My friend Burkhard, of German descent from Namibia, moved from a rather remote part of the interior of Uruguay to a place not far from our little country property. And immediately started projects. One of which was buying a Ford Model A.
Which meant taking the whole thing apart. No, I mean really apart.
And from three engines that looked like this, creating one with the best parts from each. He substituted adjustable valves – a later innovation (i.e., not original) that apparently saved days of labor.
And then, of course, one has to put the whole thing back together.
Today it had its first public-road debut. Having been a farmer all his life in Africa, he knew about windmills, and had helped with ours on our barely-used chacra (14+ acres/5.6 hectares). He mentioned that it probably needed lubrication, and since I was halfway through mowing the knee-high grass, and he was offering, we arranged to meet there this afternoon.
And there he was!
He also helped me find a plumbing solution for an annoying oversight from our Uruguayan “of course I know everything” contractor Martín, and then putt-putt-putt was on his way home before he had to use the vehicle’s lights, which are humorously (as long as you’re not driving in the dark) dim.
Next time – did I mention he also bought a Model T that he will begin restoring in a few weeks?
We finally took delivery of our new car, a Renault Duster. Though it’s been wonderful to have a loaner car for two months, it’s fabulous to be sitting high off the road again, and the Duster may replace my 2002 Toyota 4Runner as my all-time favorite car. It’s a sort-of SUV, only two wheel drive, lacks some bells and whistles such as electric mirrors, but by default – YESSSSSSSS! — front running lights turn on when you start the engine. These are required in Uruguay by law, and not having to remember to turn the lights on is a great plus. On the Meriva there was not even the option to pay the dealer a rapacious USD 100 fee to change the computer. Couldn’t be done.
I was going to write that despite close calls, I’ve never been pulled over for not having lights on. Not true: during our first visit, in March 2009, I drove through the Solís toll booth, and was pulled over by an older policeman on foot. He told me my Spanish was very good, and I was tempted to reply “yours isn’t!” but refrained – I was still struggling to understand the Rioplatense zhmumbling. He seemed to be hinting something about a Coke, like a small bribe, but the smallest I had was a 20 Euro note (we had been in Europe four months before), and I wasn’t giving him that. My lack of comprehension eventually led to an impasse, and we drove off fine-free.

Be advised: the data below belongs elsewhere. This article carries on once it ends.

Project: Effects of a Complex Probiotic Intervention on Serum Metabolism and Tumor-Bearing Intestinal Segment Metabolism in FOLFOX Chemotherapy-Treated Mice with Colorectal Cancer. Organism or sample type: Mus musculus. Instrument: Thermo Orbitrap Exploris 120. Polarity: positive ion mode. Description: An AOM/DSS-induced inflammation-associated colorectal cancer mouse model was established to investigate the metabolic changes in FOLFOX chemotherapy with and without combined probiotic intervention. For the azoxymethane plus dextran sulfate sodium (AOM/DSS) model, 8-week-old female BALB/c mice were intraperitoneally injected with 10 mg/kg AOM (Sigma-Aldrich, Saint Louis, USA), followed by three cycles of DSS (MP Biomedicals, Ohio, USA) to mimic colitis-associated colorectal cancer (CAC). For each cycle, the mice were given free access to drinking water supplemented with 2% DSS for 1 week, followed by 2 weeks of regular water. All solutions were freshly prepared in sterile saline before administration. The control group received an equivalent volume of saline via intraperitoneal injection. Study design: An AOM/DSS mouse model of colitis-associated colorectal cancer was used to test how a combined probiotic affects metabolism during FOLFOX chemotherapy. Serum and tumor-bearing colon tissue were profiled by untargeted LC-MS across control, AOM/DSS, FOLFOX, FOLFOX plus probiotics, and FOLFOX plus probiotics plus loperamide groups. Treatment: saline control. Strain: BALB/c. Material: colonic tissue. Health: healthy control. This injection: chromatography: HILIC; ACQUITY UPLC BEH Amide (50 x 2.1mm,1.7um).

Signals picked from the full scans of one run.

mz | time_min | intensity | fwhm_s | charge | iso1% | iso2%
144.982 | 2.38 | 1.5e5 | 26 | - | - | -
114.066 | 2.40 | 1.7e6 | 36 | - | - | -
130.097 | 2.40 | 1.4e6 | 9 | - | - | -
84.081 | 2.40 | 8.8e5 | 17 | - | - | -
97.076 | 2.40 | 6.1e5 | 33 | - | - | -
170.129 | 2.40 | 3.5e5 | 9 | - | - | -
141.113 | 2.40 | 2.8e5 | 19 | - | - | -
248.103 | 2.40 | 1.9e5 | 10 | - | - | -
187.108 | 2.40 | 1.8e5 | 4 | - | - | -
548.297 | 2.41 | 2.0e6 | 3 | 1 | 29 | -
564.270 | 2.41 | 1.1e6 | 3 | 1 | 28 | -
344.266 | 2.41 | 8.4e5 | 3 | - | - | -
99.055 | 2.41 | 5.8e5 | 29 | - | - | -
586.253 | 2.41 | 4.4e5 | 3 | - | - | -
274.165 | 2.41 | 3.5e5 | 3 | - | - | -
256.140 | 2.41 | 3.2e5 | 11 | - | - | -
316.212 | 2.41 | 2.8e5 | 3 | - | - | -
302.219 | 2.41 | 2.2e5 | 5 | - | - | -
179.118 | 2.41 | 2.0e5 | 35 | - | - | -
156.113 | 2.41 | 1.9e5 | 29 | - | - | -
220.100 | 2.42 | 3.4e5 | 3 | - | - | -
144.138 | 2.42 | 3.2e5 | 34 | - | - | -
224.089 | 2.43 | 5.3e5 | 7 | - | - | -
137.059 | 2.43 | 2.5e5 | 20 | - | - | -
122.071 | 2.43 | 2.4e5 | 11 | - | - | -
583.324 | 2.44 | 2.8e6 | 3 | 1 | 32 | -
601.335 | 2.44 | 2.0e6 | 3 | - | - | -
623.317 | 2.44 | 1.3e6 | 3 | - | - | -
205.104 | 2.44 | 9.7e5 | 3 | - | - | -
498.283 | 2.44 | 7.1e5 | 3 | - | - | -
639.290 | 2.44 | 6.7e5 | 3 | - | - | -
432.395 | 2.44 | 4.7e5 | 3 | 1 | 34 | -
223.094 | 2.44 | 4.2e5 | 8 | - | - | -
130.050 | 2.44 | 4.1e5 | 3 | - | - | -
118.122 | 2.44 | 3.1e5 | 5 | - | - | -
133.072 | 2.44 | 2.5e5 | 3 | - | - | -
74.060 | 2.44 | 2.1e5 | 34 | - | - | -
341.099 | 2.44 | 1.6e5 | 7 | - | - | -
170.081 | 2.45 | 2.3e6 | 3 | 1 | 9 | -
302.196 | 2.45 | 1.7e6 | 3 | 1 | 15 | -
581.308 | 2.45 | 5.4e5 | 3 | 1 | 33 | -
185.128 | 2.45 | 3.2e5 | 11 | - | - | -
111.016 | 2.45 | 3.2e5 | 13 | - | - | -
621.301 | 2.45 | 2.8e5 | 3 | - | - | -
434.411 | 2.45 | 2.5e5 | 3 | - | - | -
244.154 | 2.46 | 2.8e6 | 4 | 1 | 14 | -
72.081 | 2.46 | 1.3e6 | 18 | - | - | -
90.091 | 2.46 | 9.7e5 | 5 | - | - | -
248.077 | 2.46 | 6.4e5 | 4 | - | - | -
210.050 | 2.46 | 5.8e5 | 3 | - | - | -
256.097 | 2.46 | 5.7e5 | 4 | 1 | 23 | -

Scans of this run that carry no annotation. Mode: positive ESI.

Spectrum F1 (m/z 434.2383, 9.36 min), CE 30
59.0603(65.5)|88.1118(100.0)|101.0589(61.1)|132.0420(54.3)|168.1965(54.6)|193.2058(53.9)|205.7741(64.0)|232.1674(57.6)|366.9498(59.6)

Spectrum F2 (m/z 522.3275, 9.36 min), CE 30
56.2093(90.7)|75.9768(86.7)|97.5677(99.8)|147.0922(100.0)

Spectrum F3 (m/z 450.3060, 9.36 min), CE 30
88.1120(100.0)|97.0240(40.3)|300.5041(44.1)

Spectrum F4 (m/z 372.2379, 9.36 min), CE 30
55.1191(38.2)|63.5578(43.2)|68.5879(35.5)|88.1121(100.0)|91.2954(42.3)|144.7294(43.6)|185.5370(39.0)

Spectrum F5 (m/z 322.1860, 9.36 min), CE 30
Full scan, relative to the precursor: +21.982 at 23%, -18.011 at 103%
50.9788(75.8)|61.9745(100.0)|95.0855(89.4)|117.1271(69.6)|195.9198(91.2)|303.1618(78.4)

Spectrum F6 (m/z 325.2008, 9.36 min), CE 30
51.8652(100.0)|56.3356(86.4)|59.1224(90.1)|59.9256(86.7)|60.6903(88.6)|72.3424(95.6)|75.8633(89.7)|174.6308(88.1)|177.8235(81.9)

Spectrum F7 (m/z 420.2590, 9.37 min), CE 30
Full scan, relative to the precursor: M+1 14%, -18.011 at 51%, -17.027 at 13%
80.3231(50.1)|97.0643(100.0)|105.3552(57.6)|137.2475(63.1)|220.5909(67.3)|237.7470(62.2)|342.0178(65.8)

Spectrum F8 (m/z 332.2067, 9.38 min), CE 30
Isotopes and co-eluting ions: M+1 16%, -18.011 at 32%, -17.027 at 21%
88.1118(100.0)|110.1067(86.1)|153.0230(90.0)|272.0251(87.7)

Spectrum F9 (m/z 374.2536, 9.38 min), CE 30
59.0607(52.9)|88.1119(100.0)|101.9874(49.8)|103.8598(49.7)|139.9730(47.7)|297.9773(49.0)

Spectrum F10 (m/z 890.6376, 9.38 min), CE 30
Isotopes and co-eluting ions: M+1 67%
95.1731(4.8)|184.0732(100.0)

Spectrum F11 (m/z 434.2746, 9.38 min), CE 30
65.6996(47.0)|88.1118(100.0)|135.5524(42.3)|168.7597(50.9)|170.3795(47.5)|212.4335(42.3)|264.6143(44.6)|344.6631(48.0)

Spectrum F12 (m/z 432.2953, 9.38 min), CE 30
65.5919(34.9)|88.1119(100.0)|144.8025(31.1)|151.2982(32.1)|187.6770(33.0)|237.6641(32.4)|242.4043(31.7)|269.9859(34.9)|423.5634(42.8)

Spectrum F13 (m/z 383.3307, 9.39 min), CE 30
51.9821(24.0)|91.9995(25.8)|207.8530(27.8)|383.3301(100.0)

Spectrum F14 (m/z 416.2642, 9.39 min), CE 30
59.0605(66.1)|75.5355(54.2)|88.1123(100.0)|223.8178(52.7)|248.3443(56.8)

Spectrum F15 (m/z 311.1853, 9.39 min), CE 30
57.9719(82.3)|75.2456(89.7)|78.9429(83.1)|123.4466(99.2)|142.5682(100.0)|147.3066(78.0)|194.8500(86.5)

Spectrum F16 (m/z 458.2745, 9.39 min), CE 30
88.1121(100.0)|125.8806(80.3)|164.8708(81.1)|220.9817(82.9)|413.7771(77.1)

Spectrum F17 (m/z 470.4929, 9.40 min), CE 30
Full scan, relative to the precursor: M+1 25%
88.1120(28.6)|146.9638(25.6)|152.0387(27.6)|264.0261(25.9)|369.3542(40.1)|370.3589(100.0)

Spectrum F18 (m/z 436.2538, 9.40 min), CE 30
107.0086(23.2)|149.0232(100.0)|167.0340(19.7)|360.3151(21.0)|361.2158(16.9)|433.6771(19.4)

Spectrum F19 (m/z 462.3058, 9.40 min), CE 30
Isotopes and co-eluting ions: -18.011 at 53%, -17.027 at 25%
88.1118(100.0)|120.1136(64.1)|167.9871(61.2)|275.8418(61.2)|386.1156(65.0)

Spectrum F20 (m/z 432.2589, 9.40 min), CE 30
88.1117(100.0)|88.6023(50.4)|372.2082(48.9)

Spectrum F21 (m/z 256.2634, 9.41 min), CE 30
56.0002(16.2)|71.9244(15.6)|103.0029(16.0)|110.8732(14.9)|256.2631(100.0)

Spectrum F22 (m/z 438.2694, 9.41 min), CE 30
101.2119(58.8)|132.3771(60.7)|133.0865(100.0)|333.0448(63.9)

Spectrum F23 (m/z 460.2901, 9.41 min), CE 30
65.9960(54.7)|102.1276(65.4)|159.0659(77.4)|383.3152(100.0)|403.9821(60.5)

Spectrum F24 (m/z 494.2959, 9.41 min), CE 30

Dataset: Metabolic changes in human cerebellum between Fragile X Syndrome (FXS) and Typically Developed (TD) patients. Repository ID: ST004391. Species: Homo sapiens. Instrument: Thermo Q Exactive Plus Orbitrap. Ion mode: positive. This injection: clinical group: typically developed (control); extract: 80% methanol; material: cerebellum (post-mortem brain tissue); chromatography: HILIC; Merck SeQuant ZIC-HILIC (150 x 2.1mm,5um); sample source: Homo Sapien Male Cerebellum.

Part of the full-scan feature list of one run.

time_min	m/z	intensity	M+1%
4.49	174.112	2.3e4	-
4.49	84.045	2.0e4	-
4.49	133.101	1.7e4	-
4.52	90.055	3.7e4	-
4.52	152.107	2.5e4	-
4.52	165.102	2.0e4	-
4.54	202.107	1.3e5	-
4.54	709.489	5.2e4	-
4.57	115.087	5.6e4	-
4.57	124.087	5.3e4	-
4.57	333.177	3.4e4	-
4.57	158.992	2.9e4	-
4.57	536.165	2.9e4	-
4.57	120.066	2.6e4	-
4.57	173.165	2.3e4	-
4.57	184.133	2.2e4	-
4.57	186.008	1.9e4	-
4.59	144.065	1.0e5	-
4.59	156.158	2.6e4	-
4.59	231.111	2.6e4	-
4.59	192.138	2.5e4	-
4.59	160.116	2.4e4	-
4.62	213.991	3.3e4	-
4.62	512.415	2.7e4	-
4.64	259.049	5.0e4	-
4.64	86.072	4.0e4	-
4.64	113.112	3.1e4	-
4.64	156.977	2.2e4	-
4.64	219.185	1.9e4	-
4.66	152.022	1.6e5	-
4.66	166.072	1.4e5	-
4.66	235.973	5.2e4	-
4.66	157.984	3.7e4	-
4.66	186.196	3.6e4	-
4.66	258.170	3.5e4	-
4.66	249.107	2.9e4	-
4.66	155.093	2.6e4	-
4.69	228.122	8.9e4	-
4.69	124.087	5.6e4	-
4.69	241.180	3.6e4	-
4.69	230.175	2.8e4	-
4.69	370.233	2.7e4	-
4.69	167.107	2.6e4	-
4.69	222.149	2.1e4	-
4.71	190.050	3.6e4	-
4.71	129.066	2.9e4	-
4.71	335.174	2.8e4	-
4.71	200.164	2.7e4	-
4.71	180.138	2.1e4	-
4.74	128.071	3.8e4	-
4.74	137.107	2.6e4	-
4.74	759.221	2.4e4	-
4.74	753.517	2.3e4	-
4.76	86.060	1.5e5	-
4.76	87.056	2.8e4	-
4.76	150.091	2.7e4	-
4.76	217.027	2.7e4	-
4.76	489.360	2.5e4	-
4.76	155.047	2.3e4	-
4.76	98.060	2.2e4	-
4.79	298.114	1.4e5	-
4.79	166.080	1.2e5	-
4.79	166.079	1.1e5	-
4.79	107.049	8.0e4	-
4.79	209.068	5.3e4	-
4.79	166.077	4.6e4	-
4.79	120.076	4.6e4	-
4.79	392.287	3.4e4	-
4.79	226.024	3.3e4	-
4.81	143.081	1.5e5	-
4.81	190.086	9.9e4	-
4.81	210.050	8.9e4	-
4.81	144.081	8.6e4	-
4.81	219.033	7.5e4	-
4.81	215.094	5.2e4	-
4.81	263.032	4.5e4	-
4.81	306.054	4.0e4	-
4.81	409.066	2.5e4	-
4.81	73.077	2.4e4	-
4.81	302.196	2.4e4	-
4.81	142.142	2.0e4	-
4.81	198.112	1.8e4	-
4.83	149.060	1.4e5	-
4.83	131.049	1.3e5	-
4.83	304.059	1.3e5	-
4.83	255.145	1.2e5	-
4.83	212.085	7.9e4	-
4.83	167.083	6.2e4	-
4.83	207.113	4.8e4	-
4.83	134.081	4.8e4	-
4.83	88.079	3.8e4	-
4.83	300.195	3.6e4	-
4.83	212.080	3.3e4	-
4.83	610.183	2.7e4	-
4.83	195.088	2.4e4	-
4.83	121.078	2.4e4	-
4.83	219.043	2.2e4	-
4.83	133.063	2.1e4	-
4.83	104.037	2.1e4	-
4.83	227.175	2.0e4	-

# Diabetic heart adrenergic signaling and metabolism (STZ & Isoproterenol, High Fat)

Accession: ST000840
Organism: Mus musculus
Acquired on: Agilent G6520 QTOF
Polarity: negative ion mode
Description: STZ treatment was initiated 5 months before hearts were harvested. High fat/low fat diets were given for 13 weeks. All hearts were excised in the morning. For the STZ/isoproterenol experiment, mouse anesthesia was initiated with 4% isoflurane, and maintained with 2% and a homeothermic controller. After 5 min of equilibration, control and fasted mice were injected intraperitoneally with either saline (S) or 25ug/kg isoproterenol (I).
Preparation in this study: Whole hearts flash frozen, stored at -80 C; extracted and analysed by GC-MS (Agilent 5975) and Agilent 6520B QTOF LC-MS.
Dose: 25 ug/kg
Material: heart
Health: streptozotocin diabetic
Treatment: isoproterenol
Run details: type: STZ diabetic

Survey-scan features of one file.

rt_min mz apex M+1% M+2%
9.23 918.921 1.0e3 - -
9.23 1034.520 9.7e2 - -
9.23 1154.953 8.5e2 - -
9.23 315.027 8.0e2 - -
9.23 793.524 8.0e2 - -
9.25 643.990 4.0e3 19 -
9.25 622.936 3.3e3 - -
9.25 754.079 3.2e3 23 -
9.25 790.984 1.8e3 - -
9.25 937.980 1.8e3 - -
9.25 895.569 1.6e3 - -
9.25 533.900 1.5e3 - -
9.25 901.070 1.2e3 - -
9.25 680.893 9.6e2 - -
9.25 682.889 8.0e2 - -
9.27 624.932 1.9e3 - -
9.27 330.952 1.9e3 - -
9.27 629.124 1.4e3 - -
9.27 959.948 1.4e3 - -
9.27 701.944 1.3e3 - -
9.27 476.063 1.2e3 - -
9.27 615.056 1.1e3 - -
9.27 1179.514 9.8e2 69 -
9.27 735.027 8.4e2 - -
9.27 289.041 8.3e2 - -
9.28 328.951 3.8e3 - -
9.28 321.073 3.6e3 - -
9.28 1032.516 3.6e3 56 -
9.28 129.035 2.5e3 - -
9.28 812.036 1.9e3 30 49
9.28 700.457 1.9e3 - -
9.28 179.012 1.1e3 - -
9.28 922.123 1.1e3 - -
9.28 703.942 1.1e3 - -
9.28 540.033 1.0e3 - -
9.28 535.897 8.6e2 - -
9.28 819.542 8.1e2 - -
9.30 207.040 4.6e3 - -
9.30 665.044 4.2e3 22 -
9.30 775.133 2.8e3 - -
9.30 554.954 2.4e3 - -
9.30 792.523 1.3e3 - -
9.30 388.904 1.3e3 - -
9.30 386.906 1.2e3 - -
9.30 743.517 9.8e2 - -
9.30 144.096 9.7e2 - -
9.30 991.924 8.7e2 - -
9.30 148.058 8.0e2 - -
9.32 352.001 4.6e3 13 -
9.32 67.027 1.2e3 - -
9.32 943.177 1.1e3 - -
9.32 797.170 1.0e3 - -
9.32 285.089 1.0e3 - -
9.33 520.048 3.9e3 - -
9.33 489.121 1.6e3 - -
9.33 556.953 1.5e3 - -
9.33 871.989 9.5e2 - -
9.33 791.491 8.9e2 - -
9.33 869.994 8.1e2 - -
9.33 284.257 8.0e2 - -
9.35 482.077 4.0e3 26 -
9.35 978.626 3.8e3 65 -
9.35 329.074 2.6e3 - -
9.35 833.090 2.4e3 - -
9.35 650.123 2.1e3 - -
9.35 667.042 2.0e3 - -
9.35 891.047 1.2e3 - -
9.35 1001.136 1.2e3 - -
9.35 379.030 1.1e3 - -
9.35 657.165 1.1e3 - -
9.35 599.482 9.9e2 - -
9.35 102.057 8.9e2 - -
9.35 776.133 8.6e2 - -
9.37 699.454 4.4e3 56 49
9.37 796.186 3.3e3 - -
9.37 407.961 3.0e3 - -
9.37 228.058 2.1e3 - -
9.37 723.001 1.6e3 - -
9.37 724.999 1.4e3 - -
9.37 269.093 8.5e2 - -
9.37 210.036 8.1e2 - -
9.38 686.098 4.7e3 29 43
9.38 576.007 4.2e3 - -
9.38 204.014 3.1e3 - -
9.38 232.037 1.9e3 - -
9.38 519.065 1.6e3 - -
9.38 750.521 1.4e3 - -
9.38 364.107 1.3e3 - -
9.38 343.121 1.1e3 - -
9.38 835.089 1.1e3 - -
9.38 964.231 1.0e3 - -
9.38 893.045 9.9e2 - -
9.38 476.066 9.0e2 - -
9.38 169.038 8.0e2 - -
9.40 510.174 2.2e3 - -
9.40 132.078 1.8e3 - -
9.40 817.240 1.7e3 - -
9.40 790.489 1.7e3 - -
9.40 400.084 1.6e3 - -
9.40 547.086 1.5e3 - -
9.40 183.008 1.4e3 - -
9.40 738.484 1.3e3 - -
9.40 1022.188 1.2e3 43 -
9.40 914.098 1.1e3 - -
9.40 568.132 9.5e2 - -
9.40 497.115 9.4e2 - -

Back to the story: the Meriva, you might recall, ended up like this:
Please note the license plate. Now compare to the new one:
Just a bit interesting, no? Is Universe sending a message?
A friend returning to the States for an extended period generously offered us the use of his car, and refused to accept any money for it. I wasn’t too concerned about that, because I could tell it needed some work.
And boy, did it: entire front suspension and brake pads, rear wheel cylinders, alignment, oil change … a little over USD 700. But, seeing as we’ve had the car seven weeks and probably will need it one more, the cost will come to something like USD 12.50/day, and we “leave the campsite cleaner than we found it,” as was the goal when I was a camp counselor. Win-win.
But there is one more thing it needs: a new battery. Sometimes it doesn’t want to start, and this morning it simply didn’t, even with my command “Engine-start!” as I turned the key.
Which is from a silly 2009 movie called 2012 Apocalypse. If you have access to US Netflix, you can see it at 1:42.
The movie has some other compelling scenes: the Vatican destroyed in an earthquake (1:30), the White House destroyed by an aircraft carrier in an immense tsunami (1:34), and helicopters flying in the Himalayas with giraffes slung beneath them (1:44) – you just can’t make this stuff up.
Anyway, maybe I’ll spring for a battery. I have to go to the supermarket now. Engine – start!
Lovely, sunny, crisp autumn day. I walked into town to pick up a $3,000 Western Union transfer (cost: $6) so that now we officially have enough money in the bank here to pay for our new car, which should arrive in the next few days. From where, I have no idea. We ended up with the Meriva in 2009 because it was available: with other makes and models we might have preferred, we were told to “come back in January when the new cars arrive.” At $1,000+ per month for a nothing-special rental car, we did not like that idea.